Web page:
It's pretty easy to perpetuate weirdly common myths about bladders and leakage without really giving 'em a second thought (after all, it doesn't take much for fake news and incorrect info to spread like a rampant wildfire). If your favorite women's health mag, your mom, and even your dear Aunt Linda all swear that your dribble dilemmas will cease if you'd just "DO YOUR KEGELS ALL DAY!" it's easy to think, surely they all must be right about this. Then, you do the damn Kegels, but alas, nothing changes for you and the leaks live on 😒. Before my first pelvic floor sesh, I used to think that if I went to the restroom and forced all of my pee (kinda like I was delivering a baby...except different hole) to be pushed out, the urge wouldn't hit me during my morning commute. Thankfully, I eventually learned that what I was doing was really, really harmful to my pelvic floor and could potentially lead to prolapse or worsened leaks. Oops. 😬 Knowing is half the battle after all. Right? Right.
And lately, we've been reading quite a few...let's just say...unreliable comments on social media about bladder and pelvic floor health that have us straining our most serious side eye. So, we decided that it's time to put our fact-checking hats on (with our favorite pelvic floor guru) to extinguish these relatively dangerous and misleading myths once and for all.
Myth: Do your Kegels and you won't have this problem!
Truth: Yes, it's true that Kegels are a part of pelvic floor mobility (and usually the only thing women do and/or preach), but they're not a one-size-fits-all exercise. Some women actually leak because their pelvic floors are too tight due hypertonic muscles. Since Kegels are all about tightening, the exercise could actually cause more harm to women with hypertonic muscles. Same goes for pregnant women. Sure, it might be great for some women to get their Kegel on pre-pregnancy. But, while you're pregnant, you wanna think about what you can do to help relax the pelvic floor, so that you can aim for an easier, less traumatic birth. When your pelvic floor is tight, you’re not accessing the full elasticity, relaxation, and potential of those muscles.
Myth: Bladder leaks only happen to women of a certain age.
Truth: That is false, false, false. Sure, as we age, our chances of leaking increase, but that's mostly due to the estrogen dip during menopause. That being said, medical professionals and pelvic floor therapists treat women as young as 18 and as old as 98. Bladder leaks can happen to women of all ages due to multiple sclerosis, chemo therapy, neurological disorders, interstitial cystitis, pelvic floor injuries (ranging from childbirth to sexual assault), fistula, taking medications with incontinence-inducing side effects, etc. (the list goes on).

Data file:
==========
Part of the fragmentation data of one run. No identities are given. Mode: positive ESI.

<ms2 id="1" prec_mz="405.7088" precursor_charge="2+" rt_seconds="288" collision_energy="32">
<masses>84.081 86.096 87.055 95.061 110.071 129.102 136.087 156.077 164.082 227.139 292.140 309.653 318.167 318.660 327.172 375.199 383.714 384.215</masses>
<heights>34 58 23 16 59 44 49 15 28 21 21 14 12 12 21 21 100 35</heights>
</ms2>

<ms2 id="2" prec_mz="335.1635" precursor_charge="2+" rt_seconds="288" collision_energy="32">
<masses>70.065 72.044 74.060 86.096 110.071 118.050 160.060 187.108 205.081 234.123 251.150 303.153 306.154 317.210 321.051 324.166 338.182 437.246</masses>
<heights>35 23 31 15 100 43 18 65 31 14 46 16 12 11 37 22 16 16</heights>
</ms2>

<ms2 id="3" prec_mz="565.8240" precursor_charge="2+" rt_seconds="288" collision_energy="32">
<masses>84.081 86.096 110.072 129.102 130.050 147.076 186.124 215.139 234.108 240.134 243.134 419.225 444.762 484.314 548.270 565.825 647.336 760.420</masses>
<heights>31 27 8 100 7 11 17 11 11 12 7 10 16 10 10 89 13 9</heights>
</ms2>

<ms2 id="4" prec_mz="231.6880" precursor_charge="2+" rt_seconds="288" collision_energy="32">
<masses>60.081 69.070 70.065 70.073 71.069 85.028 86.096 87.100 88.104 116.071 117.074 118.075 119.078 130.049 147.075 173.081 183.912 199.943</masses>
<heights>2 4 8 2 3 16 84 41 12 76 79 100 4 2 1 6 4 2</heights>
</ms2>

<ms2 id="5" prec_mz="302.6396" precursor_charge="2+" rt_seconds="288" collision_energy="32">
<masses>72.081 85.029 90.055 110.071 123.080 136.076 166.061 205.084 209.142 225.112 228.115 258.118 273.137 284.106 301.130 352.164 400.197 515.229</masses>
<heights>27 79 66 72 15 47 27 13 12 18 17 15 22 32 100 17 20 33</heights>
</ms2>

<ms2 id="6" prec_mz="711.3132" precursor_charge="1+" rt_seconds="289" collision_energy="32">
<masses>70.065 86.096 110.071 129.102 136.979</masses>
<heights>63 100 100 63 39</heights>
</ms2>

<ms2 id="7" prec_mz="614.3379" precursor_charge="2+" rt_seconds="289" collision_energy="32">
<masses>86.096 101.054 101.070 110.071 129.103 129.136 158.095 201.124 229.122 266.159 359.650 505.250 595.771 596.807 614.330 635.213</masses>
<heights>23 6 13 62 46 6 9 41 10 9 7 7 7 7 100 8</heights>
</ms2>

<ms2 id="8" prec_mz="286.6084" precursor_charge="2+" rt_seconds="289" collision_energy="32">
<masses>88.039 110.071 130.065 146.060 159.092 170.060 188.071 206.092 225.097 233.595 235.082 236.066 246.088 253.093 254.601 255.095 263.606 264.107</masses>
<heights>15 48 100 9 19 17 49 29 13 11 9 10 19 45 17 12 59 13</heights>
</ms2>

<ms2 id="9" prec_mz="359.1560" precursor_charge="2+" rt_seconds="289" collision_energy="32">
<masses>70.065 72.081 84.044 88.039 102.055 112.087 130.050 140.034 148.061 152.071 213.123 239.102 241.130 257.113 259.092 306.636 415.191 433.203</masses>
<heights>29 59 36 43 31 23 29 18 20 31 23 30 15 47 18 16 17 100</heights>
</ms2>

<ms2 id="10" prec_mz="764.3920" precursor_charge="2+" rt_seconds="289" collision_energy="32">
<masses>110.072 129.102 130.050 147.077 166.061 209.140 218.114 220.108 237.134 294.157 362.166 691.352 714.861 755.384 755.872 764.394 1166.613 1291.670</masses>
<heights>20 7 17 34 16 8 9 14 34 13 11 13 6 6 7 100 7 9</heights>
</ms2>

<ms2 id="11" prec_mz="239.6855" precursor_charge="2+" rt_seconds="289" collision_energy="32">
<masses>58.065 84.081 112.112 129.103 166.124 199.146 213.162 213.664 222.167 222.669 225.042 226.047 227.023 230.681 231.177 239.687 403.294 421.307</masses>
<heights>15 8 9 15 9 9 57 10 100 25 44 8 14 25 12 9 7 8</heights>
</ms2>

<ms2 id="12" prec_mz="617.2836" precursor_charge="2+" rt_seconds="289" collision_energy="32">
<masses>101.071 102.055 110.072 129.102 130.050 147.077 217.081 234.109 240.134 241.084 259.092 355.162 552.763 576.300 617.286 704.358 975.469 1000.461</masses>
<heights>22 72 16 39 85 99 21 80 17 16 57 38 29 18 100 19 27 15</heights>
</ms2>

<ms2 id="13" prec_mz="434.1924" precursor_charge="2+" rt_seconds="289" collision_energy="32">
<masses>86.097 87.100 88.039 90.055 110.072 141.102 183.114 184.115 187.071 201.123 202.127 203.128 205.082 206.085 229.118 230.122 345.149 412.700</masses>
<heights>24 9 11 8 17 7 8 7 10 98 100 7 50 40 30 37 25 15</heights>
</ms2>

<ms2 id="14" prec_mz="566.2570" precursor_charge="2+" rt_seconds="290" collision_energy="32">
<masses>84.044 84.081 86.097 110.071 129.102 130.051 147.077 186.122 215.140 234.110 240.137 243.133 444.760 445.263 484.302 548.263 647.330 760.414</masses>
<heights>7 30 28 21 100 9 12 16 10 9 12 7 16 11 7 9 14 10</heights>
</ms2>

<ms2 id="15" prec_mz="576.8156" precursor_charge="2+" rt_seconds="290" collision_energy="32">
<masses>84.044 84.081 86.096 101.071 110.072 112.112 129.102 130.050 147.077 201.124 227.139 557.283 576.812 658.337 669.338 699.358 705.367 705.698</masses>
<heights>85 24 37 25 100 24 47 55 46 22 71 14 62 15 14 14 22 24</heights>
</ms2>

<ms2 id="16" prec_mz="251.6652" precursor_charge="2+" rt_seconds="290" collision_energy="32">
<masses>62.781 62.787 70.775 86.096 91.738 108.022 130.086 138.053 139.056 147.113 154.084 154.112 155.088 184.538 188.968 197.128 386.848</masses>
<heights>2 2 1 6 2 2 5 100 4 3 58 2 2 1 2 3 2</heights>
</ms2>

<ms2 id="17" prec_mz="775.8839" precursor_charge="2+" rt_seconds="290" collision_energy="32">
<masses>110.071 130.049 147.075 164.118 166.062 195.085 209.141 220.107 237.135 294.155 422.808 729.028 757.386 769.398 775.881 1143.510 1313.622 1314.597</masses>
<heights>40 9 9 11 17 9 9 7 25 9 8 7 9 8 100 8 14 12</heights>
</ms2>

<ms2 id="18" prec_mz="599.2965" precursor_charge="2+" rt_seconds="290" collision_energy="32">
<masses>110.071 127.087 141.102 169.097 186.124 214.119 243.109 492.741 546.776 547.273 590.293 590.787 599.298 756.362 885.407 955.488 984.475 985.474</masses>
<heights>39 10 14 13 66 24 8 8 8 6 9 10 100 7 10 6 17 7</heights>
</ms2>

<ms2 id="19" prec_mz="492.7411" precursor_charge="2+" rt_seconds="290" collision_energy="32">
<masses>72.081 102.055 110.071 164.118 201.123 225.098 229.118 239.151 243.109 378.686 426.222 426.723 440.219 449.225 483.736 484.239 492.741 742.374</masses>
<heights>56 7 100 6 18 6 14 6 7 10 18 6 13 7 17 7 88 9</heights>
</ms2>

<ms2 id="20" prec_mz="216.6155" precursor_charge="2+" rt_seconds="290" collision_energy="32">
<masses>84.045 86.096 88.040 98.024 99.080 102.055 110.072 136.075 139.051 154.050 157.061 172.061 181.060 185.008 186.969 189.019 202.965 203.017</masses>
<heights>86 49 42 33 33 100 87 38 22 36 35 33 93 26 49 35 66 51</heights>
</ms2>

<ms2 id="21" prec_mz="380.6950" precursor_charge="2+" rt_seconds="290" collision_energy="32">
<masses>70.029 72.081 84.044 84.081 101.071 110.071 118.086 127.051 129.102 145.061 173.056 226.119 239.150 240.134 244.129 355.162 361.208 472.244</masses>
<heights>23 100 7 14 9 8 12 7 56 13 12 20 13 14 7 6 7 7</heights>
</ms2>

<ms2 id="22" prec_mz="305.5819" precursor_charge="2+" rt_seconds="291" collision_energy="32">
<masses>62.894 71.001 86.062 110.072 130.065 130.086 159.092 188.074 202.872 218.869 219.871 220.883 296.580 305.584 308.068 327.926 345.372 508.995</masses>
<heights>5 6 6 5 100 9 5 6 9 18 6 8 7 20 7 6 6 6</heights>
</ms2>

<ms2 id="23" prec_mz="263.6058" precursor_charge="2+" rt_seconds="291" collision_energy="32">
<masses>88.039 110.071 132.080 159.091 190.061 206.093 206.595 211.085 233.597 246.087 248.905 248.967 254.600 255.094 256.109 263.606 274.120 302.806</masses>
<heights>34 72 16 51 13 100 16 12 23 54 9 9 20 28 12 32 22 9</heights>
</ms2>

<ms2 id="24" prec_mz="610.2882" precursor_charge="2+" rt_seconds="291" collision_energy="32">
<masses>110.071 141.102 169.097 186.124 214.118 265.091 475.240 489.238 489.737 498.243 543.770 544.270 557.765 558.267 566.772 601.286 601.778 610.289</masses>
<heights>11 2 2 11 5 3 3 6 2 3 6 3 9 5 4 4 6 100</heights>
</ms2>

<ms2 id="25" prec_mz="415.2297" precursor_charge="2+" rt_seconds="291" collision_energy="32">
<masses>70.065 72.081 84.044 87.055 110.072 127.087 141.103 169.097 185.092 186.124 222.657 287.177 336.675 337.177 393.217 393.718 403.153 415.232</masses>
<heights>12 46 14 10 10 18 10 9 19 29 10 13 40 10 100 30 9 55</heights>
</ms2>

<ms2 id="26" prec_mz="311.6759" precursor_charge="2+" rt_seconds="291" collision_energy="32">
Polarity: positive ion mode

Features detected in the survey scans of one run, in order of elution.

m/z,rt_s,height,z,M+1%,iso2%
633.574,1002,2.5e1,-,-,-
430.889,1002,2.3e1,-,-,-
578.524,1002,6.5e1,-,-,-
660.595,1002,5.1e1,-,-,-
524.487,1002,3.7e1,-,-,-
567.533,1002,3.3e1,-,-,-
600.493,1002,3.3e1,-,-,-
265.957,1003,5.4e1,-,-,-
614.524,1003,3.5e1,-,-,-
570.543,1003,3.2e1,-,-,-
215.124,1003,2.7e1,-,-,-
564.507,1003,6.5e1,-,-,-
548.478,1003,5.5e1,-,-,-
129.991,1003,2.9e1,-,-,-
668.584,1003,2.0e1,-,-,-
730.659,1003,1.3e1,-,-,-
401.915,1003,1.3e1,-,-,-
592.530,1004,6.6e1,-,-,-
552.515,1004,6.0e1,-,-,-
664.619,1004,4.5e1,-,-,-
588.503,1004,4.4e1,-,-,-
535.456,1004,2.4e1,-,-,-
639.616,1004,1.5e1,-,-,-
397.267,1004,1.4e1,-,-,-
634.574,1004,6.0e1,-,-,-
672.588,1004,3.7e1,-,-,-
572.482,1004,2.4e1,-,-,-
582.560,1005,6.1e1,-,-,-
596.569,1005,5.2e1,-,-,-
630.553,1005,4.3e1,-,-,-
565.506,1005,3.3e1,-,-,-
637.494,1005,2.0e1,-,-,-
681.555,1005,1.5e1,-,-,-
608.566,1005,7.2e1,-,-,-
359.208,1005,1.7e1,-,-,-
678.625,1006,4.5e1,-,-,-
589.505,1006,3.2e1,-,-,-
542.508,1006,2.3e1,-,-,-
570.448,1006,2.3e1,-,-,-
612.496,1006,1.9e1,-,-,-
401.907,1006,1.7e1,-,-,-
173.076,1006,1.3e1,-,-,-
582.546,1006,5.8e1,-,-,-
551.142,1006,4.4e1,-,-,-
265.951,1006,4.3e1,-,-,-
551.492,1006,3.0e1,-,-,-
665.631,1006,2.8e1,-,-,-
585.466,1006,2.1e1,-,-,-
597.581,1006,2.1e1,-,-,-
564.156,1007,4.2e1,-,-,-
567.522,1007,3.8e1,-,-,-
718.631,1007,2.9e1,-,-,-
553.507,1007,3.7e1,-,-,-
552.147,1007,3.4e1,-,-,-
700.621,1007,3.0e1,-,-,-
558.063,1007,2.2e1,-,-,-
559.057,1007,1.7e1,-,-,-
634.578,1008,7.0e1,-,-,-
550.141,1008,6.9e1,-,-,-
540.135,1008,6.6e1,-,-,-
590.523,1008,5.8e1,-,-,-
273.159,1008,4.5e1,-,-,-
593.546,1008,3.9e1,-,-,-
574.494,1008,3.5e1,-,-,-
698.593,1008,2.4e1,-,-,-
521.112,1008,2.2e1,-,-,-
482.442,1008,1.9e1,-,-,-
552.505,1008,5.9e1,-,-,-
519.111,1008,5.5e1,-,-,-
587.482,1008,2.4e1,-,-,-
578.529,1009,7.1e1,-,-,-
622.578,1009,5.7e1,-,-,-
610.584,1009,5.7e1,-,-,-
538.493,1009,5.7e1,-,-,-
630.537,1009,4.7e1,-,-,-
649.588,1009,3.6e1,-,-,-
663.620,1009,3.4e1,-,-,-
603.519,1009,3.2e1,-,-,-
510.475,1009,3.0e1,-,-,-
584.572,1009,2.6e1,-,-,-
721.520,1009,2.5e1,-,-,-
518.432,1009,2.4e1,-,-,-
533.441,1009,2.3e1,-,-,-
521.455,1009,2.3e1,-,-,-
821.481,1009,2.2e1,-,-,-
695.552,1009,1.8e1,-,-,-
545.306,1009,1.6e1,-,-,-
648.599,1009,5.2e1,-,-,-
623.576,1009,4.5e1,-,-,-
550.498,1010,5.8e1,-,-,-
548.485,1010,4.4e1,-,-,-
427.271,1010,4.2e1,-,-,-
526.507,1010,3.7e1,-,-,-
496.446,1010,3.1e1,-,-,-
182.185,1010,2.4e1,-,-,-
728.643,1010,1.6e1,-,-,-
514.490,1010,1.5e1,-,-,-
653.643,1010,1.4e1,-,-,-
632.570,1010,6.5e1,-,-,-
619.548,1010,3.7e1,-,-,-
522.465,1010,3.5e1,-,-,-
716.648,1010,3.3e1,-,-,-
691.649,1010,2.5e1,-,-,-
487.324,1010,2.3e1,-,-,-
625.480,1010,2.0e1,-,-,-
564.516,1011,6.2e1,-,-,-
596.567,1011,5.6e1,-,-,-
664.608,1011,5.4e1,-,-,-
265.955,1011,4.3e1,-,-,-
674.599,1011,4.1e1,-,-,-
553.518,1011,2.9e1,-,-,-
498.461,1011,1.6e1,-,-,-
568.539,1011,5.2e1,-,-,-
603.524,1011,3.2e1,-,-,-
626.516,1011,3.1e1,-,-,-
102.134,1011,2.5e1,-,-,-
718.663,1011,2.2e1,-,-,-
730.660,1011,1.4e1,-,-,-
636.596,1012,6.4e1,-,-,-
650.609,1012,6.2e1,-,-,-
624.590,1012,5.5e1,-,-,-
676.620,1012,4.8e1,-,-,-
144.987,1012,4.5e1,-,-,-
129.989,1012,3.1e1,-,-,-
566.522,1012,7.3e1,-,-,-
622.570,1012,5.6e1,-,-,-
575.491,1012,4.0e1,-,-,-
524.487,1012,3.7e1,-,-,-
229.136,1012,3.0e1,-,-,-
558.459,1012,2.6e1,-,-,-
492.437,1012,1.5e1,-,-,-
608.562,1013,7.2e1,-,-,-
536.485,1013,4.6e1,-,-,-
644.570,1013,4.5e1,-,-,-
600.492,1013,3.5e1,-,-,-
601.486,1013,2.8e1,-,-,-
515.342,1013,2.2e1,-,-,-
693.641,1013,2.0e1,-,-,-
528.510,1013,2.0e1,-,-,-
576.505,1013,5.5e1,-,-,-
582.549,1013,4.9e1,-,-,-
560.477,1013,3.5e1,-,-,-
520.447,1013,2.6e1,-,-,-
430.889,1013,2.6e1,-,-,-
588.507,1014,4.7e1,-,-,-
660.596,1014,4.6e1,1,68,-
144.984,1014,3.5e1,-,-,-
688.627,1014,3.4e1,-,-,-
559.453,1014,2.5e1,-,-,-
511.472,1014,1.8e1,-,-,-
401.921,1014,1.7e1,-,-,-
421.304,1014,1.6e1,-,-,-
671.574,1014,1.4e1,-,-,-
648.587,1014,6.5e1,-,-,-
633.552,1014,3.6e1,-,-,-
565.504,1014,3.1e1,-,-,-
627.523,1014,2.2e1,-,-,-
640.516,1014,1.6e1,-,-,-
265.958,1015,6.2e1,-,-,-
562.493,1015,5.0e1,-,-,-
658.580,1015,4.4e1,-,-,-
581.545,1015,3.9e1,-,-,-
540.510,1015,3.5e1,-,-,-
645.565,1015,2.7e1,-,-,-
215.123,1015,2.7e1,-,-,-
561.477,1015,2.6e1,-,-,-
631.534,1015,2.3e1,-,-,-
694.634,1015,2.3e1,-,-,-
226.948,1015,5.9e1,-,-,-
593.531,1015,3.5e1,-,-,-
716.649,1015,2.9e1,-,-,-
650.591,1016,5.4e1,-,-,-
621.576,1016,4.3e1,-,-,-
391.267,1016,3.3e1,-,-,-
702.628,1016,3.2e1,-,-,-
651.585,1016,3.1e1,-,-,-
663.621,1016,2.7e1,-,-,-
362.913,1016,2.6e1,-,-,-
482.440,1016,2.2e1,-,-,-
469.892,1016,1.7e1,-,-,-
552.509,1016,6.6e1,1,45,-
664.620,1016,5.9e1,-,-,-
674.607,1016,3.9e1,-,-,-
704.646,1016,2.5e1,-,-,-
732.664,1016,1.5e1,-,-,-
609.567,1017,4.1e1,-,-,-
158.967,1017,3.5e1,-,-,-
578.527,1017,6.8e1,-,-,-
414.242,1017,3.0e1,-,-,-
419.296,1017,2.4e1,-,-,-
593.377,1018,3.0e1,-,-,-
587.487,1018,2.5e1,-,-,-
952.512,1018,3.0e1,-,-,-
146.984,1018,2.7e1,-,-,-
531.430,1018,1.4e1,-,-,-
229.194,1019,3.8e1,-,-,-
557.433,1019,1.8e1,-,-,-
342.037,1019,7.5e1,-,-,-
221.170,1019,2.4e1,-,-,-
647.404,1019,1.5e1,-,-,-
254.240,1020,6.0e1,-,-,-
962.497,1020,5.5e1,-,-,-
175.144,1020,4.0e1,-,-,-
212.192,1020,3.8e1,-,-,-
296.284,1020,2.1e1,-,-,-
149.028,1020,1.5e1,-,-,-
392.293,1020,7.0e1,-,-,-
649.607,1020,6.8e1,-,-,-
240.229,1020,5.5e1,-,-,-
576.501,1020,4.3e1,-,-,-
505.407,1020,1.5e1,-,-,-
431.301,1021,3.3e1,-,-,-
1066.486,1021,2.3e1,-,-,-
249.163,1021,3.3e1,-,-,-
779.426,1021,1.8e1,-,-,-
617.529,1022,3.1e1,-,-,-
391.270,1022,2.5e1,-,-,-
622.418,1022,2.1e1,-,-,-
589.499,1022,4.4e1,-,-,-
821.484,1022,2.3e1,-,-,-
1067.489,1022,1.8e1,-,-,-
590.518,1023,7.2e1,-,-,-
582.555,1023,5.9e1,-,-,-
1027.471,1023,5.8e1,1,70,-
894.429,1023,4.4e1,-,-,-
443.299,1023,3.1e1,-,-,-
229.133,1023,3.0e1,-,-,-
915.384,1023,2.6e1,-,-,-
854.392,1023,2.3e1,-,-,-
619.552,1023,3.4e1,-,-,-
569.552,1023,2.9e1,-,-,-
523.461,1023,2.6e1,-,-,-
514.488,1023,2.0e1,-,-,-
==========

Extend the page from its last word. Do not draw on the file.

Myth: Women who are fit and athletic never experience leakage.
Truth: Not true. In fact, high-impact and super intense sports can cause damage to pelvic floors. Studies have shown that 25-28% of high school and collegiate athletes who have never been pregnant report stress urinary incontinence. Without properly training the pelvic floor, runners, gymnasts, and weightlifters put more strain on it than it can handle, and experience stress urinary incontinence. Did you know that there was a pelvic floor physiotherapy team for the athletes at last year's Olympics?
Myth: You'll only leak if you have kids!
Truth: Actuaaaally, some women don't leak during pregnancies or even after their tiny humans make their exits. Pregnancy and childbirth could increase the risk of leaking (considering much added pressure of a growing uterus on the bladder) but it isn't necessarily a surefire bet that your pelvic floor will be weakened. Some women who've never had kids can be just as susceptible to dribblin'. Like most health conditions, it depends on predisposed experiences, lifestyle choices, and habits.
Myth: If you have a small bladder, peeing more frequently or going "just in case" will prevent accidents.
Truth: Peeing "just in case" wreaks havoc on the communication between brain and bladder. Our bladders (*very rare for them to be smaller than normal size*) are built to accommodate 16 ounces of fluid and the constant urge to go isn’t necessarily a “small or shy bladder” problem—it can be developed from not trusting our bodies.
Myth: Just push pee out even if you don't have to go.
Truth: Oof, no no no. Straining while peeing (like I use to 😬) or pooping is not healthy and puts your pelvic floor at risk for overactivity and prolapse. It's supposed to come out easy-peasy, ladies. And if it doesn't, it's time to hit up your doc or pelvic floor therapist.
Myth: Don't drink too much water if you're going to be around people!
Truth: We don't want you to be a ~*forever hermit 🐚*~ (although it is pretty nice every now and then) who can't drink water in public places. Truth is, drinking less water makes the urine in your bladder more concentrated. This leads to irritability within the bladder lining and false urges.
*~Now that we've doused those misleading myths with facts, what other leaky misconceptions make you go "hmmm"? 🤔 ~*